Tag Archives: gcc

Lazy day? Friday!

Very unproductive day today. I had a plan to play with hhvm on Openshift. But two problems:

  1. the gcc there is older than hhvm needs; and
  2. when building new gcc i hit 80000 user files limit.

I still not quite sure how they want others to build cartridges for the platform.
End of story here for now.

But, i’ve managed to get hhvm erm… building on the Ubuntu virtual machine. Well, frankly speaking it is still building, and i suppose this will happen for another hour or so.

But, i’ve been reading the C book meantime and doing some exercises. Which is very helpful. Now i can write valid C programs like this one:


int main(void) {
      { {{ printf("%s", "I was surrounded by curly brackets\n"); }} }
    } {{{ printf("%s", "But managed to escape\n"); }}}
  return 0;

Meanwhile hhvm build progress have come up to 60% and my laptop battery level is 7%. I wonder who will win?..

That’s it for today.

Here is how my laptop saluted me in the morning couple days ago:
Not as fun for me though.

Learning C even more

Continue to read C book. Bitwise operations today. Not a very hard, but a crucial topic. Every programmer should be able to do binary math. Well, I have learned all this stuff in high school and than again in university, but doing web development relaxes the muscle which ticks in tact with CPU.

So I was playing with bits, mostly on paper, imagining how programmers did their job in times of PDP-7, times were men were men; when this idea came: let’s build some function to determine if the number is even and do it quick.

My first try looked like this:

bool odd(int i)
        return 1 & i;

This takes about 11.5 seconds on my Core 2 Duo, and it’s 1 second slower than traditional i % 2 == 0 solution. Who said re-inventing the bicycle?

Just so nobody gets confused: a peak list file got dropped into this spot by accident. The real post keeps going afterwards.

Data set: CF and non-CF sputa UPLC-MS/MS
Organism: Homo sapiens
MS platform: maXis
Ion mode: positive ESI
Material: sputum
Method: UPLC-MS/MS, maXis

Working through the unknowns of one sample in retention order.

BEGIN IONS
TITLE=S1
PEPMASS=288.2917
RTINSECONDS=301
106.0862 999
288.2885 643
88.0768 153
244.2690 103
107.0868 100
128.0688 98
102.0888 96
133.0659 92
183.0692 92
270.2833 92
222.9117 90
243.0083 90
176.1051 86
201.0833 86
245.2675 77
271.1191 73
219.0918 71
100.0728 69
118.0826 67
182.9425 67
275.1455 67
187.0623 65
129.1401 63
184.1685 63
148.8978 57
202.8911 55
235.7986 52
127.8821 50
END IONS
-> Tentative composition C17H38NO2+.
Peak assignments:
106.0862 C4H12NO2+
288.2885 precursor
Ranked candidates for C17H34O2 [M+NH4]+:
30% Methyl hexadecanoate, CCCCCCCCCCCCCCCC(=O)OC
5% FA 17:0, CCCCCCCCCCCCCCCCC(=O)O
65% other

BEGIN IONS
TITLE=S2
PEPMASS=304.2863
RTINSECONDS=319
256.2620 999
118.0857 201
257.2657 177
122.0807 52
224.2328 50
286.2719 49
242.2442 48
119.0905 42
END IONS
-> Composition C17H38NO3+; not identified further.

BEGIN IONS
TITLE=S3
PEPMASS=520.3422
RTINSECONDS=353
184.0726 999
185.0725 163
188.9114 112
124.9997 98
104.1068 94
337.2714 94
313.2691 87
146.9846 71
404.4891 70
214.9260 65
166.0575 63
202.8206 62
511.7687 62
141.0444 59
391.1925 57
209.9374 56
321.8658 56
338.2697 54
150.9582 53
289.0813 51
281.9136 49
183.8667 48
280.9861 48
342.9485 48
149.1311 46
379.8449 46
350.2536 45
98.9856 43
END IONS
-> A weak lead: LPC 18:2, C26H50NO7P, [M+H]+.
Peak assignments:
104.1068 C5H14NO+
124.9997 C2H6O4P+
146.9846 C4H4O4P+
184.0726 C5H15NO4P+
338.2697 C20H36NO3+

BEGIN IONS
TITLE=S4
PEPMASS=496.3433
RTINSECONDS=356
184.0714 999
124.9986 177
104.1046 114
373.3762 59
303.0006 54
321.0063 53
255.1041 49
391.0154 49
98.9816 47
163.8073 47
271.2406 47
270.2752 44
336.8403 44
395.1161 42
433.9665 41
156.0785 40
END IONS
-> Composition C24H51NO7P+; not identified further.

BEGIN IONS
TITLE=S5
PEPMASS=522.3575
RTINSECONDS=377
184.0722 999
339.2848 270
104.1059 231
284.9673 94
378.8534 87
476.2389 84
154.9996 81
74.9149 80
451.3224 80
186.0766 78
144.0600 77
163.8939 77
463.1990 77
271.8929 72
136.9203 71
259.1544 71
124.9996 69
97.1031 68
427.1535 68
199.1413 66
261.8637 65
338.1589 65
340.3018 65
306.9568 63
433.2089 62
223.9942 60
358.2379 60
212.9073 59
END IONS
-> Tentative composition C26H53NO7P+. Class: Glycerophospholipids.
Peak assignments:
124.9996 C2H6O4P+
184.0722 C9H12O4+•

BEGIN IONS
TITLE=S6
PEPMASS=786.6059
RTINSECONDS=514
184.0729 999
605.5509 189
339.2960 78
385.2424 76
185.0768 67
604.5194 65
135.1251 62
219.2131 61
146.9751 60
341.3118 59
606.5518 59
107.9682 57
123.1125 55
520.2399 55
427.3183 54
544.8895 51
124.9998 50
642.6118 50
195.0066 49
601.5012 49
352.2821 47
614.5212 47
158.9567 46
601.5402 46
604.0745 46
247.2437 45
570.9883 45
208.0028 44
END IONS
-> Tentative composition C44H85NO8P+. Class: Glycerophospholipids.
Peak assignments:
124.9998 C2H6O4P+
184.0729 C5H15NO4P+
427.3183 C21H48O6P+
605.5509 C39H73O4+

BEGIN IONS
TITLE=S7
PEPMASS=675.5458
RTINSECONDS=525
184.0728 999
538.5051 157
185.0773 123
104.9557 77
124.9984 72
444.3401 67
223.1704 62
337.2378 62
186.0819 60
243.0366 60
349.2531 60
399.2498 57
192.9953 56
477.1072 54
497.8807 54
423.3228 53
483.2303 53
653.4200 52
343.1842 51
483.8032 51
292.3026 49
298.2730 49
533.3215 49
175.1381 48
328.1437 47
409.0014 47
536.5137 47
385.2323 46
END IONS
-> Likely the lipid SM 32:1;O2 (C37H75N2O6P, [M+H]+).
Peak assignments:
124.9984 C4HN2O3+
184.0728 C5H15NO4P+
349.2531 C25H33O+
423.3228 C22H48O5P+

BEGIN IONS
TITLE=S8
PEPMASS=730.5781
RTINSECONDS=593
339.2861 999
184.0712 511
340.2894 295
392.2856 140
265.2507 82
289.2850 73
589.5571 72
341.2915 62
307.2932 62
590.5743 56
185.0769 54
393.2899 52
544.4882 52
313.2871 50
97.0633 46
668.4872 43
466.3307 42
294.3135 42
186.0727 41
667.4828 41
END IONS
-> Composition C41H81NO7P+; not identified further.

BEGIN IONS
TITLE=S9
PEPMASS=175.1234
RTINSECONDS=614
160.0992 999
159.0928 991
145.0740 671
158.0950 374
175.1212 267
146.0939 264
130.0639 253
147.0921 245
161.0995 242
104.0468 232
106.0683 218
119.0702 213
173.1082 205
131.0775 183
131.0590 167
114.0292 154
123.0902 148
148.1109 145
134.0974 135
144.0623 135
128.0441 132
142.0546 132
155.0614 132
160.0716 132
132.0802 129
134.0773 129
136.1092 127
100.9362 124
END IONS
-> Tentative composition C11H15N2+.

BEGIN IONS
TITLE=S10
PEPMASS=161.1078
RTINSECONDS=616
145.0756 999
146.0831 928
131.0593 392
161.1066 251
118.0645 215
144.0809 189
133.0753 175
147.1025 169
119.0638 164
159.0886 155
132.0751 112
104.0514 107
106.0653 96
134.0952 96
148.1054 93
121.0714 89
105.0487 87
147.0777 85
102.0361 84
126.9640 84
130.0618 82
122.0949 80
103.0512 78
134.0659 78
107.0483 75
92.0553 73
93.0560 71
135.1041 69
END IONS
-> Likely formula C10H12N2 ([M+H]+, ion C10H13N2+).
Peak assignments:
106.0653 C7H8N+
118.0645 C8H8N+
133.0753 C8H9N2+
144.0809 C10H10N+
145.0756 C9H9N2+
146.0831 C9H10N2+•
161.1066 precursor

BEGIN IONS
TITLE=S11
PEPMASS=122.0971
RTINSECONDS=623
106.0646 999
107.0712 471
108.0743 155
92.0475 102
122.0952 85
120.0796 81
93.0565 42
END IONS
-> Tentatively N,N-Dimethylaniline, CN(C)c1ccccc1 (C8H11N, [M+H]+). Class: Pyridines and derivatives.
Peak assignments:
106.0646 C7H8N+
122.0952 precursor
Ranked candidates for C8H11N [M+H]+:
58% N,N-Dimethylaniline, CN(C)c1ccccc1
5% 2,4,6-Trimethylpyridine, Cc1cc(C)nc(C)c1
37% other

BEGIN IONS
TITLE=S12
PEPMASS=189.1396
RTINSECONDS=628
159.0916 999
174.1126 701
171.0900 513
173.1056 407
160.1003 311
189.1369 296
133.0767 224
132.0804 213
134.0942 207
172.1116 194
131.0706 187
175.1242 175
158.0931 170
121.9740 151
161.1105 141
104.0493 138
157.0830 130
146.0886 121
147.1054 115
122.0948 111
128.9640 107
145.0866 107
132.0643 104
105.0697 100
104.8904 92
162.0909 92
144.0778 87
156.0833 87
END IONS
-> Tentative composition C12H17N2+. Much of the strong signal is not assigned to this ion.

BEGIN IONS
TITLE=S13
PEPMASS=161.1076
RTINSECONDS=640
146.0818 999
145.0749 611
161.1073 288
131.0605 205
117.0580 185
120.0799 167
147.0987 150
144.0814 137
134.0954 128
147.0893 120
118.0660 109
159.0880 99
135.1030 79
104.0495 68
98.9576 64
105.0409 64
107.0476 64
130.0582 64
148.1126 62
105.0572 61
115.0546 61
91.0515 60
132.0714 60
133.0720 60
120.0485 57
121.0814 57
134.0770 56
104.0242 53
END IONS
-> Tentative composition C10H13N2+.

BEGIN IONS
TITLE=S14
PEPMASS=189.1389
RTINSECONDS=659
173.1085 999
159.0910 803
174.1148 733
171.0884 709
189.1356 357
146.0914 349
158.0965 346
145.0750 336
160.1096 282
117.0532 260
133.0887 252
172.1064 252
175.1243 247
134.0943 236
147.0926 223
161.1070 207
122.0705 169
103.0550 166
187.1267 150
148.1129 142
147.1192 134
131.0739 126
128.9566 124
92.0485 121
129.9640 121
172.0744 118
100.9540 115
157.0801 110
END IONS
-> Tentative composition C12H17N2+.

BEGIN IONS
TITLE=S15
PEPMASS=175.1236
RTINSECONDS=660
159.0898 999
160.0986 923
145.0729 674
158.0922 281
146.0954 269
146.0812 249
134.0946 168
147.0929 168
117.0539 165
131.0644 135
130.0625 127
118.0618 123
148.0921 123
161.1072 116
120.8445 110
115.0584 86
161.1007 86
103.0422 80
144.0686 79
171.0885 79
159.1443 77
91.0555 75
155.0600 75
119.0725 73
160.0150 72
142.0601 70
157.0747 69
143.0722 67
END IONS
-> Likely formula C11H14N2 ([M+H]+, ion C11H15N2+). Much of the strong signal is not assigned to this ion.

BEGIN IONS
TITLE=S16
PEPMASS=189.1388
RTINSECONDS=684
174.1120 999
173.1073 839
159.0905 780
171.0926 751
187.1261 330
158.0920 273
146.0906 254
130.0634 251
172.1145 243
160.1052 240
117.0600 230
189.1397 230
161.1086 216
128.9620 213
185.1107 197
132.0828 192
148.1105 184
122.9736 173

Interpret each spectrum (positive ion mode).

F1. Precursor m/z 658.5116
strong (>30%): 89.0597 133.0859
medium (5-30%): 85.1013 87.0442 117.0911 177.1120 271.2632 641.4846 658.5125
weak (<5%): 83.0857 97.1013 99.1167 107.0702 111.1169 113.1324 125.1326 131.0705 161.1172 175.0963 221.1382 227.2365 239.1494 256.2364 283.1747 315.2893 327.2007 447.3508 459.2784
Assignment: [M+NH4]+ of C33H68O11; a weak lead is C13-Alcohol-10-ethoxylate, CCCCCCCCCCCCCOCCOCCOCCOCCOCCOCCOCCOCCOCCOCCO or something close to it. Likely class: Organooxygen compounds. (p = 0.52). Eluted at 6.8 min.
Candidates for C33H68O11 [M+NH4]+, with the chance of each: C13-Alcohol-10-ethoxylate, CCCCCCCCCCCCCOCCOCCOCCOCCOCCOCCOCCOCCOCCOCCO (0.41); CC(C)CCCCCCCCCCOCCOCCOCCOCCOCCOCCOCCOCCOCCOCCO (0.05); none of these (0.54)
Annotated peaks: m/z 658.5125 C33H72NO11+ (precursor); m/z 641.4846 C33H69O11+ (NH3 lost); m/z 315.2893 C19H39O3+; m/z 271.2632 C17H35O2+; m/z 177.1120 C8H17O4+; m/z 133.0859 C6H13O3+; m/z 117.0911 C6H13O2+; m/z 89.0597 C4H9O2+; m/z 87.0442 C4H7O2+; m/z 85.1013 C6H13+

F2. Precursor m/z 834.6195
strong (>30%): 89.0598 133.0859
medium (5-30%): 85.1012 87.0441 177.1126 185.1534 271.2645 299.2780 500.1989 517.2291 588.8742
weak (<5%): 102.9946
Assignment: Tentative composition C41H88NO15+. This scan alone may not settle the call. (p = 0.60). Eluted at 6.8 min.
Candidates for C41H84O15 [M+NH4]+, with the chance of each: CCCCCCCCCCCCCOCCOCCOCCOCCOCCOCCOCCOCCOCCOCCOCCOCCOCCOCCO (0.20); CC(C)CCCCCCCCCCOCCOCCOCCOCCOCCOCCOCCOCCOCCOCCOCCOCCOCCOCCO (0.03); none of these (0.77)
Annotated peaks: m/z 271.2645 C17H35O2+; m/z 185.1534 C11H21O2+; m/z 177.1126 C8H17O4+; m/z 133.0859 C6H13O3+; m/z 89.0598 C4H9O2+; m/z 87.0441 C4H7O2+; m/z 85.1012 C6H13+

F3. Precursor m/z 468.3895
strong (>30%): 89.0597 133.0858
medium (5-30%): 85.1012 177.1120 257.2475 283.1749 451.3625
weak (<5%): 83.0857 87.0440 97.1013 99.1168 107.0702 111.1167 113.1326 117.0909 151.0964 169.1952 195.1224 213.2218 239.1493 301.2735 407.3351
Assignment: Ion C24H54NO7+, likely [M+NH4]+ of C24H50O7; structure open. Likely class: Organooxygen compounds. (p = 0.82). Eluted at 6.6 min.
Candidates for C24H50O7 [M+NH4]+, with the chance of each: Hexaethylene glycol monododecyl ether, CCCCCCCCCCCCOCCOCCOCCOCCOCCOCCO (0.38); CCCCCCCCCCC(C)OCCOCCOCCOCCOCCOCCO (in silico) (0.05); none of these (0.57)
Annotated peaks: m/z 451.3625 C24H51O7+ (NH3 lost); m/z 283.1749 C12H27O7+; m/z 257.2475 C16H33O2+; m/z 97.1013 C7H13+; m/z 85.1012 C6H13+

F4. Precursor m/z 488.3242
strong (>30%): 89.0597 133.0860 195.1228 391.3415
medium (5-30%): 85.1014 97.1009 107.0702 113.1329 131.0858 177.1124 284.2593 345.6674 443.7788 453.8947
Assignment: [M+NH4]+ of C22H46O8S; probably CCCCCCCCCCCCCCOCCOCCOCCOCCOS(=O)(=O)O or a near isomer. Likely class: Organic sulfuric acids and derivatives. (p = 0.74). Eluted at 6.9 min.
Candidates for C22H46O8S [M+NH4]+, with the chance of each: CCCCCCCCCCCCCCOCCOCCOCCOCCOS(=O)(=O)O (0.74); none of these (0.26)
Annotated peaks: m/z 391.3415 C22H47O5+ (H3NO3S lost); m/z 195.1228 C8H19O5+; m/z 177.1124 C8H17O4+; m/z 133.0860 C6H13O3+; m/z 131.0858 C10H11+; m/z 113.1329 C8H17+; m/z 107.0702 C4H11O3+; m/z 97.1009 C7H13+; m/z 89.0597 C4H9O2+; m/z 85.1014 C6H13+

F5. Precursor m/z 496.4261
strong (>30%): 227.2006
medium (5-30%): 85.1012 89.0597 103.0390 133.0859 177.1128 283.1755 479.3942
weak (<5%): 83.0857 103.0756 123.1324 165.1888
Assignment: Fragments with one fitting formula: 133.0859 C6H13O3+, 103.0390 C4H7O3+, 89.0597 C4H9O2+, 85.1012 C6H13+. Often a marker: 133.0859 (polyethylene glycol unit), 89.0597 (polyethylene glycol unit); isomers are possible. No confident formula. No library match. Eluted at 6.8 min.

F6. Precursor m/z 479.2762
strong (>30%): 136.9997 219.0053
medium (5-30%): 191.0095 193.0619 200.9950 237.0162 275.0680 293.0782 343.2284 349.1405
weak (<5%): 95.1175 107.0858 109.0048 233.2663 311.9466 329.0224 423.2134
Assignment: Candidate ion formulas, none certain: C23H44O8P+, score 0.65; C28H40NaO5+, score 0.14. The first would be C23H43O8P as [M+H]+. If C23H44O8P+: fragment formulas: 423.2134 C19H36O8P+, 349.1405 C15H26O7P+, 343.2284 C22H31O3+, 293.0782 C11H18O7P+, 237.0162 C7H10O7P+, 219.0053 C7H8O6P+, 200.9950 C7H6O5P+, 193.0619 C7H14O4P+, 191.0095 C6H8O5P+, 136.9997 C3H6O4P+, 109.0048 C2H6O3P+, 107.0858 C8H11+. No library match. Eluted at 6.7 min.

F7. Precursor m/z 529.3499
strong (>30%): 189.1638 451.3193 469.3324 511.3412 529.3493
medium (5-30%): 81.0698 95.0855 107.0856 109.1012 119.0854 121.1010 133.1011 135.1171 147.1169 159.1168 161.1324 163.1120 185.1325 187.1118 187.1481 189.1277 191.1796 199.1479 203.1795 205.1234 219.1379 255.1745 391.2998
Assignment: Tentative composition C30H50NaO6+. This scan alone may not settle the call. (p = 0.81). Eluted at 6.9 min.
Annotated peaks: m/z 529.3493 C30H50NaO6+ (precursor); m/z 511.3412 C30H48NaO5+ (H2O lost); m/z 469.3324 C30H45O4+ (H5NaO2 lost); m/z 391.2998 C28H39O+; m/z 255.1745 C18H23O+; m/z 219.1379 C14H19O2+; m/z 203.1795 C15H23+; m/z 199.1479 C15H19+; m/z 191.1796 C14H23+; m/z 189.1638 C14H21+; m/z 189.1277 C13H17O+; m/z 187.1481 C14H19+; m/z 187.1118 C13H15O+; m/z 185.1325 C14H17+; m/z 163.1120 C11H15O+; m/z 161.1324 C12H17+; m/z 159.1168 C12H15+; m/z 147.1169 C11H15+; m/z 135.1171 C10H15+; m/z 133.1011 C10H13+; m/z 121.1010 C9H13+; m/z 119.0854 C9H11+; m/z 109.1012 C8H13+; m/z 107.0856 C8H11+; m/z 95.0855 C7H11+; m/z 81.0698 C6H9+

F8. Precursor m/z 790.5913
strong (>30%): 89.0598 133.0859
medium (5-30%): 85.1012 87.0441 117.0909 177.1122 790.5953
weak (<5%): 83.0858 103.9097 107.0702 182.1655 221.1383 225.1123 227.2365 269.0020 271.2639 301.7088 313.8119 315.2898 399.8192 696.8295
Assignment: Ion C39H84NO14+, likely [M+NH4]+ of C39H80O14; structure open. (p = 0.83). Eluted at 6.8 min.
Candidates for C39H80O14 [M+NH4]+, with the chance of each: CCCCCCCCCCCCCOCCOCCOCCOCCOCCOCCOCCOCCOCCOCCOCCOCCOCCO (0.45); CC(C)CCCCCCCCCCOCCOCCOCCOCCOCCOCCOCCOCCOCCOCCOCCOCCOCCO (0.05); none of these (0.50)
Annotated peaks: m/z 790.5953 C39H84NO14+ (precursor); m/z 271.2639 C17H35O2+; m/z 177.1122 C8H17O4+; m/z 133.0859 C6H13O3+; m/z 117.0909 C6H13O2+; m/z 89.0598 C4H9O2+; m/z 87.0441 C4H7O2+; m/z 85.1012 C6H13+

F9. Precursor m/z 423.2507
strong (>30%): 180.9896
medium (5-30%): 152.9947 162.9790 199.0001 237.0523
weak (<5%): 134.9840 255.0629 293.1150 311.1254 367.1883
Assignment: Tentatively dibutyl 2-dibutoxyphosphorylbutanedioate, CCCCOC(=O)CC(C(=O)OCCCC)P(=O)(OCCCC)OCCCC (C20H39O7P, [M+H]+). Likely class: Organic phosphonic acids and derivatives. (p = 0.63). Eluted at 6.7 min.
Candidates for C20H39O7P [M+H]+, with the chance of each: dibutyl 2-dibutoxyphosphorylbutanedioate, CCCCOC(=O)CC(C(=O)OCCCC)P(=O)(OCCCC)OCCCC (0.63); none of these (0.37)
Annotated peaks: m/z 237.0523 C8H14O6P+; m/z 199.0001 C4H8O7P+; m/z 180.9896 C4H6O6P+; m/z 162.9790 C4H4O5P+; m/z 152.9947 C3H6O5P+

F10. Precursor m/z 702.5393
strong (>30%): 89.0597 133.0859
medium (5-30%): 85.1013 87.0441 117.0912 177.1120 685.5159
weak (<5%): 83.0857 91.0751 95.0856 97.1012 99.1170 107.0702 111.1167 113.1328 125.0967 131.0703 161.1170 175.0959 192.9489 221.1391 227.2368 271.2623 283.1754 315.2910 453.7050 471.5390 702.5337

Now, what does it actually do under the hood? Here’s how my odd function looks like:

0000000100000f00	pushq	%rbp
0000000100000f01	movq	%rsp, %rbp
0000000100000f04	movl	%edi, 0xfffffffffffffffc(%rbp)
0000000100000f07	movl	0xfffffffffffffffc(%rbp), %edi
0000000100000f0a	andl	$0x1, %edi
0000000100000f10	movl	%edi, %eax
0000000100000f12	popq	%rbp
0000000100000f13	ret

I have used otool to generate this disassembly listing, but gcc can do it too with -S key
Ok, it moves stuff around and does “andl” which corresponds to the one operation, the function actually does. Interesting… Now what’s going to happen if I will ask gcc to optimize things a bit? `gcc even.c -O1 -f even` yields this:

0000000100000ef0	pushq	%rbp
0000000100000ef1	movq	%rsp, %rbp
0000000100000ef4	andl	$0x1, %edi
0000000100000ef7	movl	%edi, %eax
0000000100000ef9	popq	%rbp
0000000100000efa	ret

Which runs just under 3.5 seconds. By removing memory access commands, gcc made this function three times faster!
Interesting enough here’s how ‘traditional’ function work after compile optimization:

0000000100000ef0	pushq	%rbp
0000000100000ef1	movq	%rsp, %rbp
0000000100000ef4	andl	$0x1, %edi
0000000100000ef7	xorl	$0x1, %edi
0000000100000efa	movl	%edi, %eax
0000000100000efc	popq	%rbp
0000000100000efd	ret

Which is just one operation longer, but runs a bit faster still. Well, that’s something i will have to dig into next time.

Today’s takeouts:

  • don’t re-invent the bicycle;
  • re-invent the bicycle only if you want to understand how things work;
  • C is fast, but using your compiler right is even faster;
  • writing fast code is hard (for obvious reasons);
  • is there a good C IDE for Mac?